Volume 16, Issue 3
  • ISSN: 0002-9637
  • E-ISSN: 1476-1645



Three-month-old and 8-month-old chickens were inoculated subcutaneously with a single, small dose of WE virus calculated to represent that which could be inoculated by a naturally infected mosquito. Each chicken was bled for determination of the viremia and antibody pattern. A similar study was made with SLE virus.

The viremia period for WE virus in the majority of adult chickens lasted only 2 days. SLE virus was present in the blood of about half of adult chickens on the 2nd and 3rd days after inoculation and persisted in a few individual birds for longer periods of time. Most of the chickens inoculated with WE virus had HI titers of 1:320 or greater by the 2nd week after inoculation. Although there was some decrease in HI-antibody titers to WE, this antibody persisted at detectable levels for at least 1 year. In these chickens strong neutralization indices developed by the 2nd week, and this type of antibody persisted for at least the 9-week observation period. In adult chickens inoculated with SLE virus HI antibody developed by the 2nd week, and although the titers declined during the next 9 months, every chicken tested had detectable antibody at the end of the observation period. Nineteen of these chickens had neutralization indices of 10 or greater during the 10-week observation period. Individual chickens showed considerable variation in their HI and neutralizing-antibody response to SLE infections.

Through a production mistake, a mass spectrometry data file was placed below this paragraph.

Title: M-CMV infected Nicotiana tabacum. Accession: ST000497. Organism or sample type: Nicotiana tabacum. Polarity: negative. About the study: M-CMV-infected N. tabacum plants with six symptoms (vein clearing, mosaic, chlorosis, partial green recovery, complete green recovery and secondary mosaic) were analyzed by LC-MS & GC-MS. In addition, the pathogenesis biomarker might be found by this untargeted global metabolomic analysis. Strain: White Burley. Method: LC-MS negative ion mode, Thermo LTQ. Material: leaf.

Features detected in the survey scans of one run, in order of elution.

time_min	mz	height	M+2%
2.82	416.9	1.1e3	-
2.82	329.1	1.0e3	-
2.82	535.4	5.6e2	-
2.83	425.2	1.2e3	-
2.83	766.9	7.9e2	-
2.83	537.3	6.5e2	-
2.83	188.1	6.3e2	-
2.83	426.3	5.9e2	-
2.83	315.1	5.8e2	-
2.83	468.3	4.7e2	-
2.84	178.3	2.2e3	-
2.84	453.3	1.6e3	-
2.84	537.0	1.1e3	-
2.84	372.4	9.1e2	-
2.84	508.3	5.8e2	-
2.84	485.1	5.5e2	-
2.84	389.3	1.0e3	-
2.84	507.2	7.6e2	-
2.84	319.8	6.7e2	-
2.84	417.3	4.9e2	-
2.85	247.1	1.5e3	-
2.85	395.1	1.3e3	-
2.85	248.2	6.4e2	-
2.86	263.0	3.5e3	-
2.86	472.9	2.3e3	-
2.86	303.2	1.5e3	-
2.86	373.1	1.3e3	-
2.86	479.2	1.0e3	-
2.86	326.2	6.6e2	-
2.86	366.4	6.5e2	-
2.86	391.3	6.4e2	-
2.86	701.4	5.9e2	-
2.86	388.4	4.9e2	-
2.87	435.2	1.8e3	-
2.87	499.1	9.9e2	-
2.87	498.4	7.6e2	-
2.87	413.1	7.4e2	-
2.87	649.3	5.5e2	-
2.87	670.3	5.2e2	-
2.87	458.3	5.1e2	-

These data help to define the manner in which adult chickens may be used as sentinel animals to detect arbovirus activity, and they provide a basis for interpreting field data.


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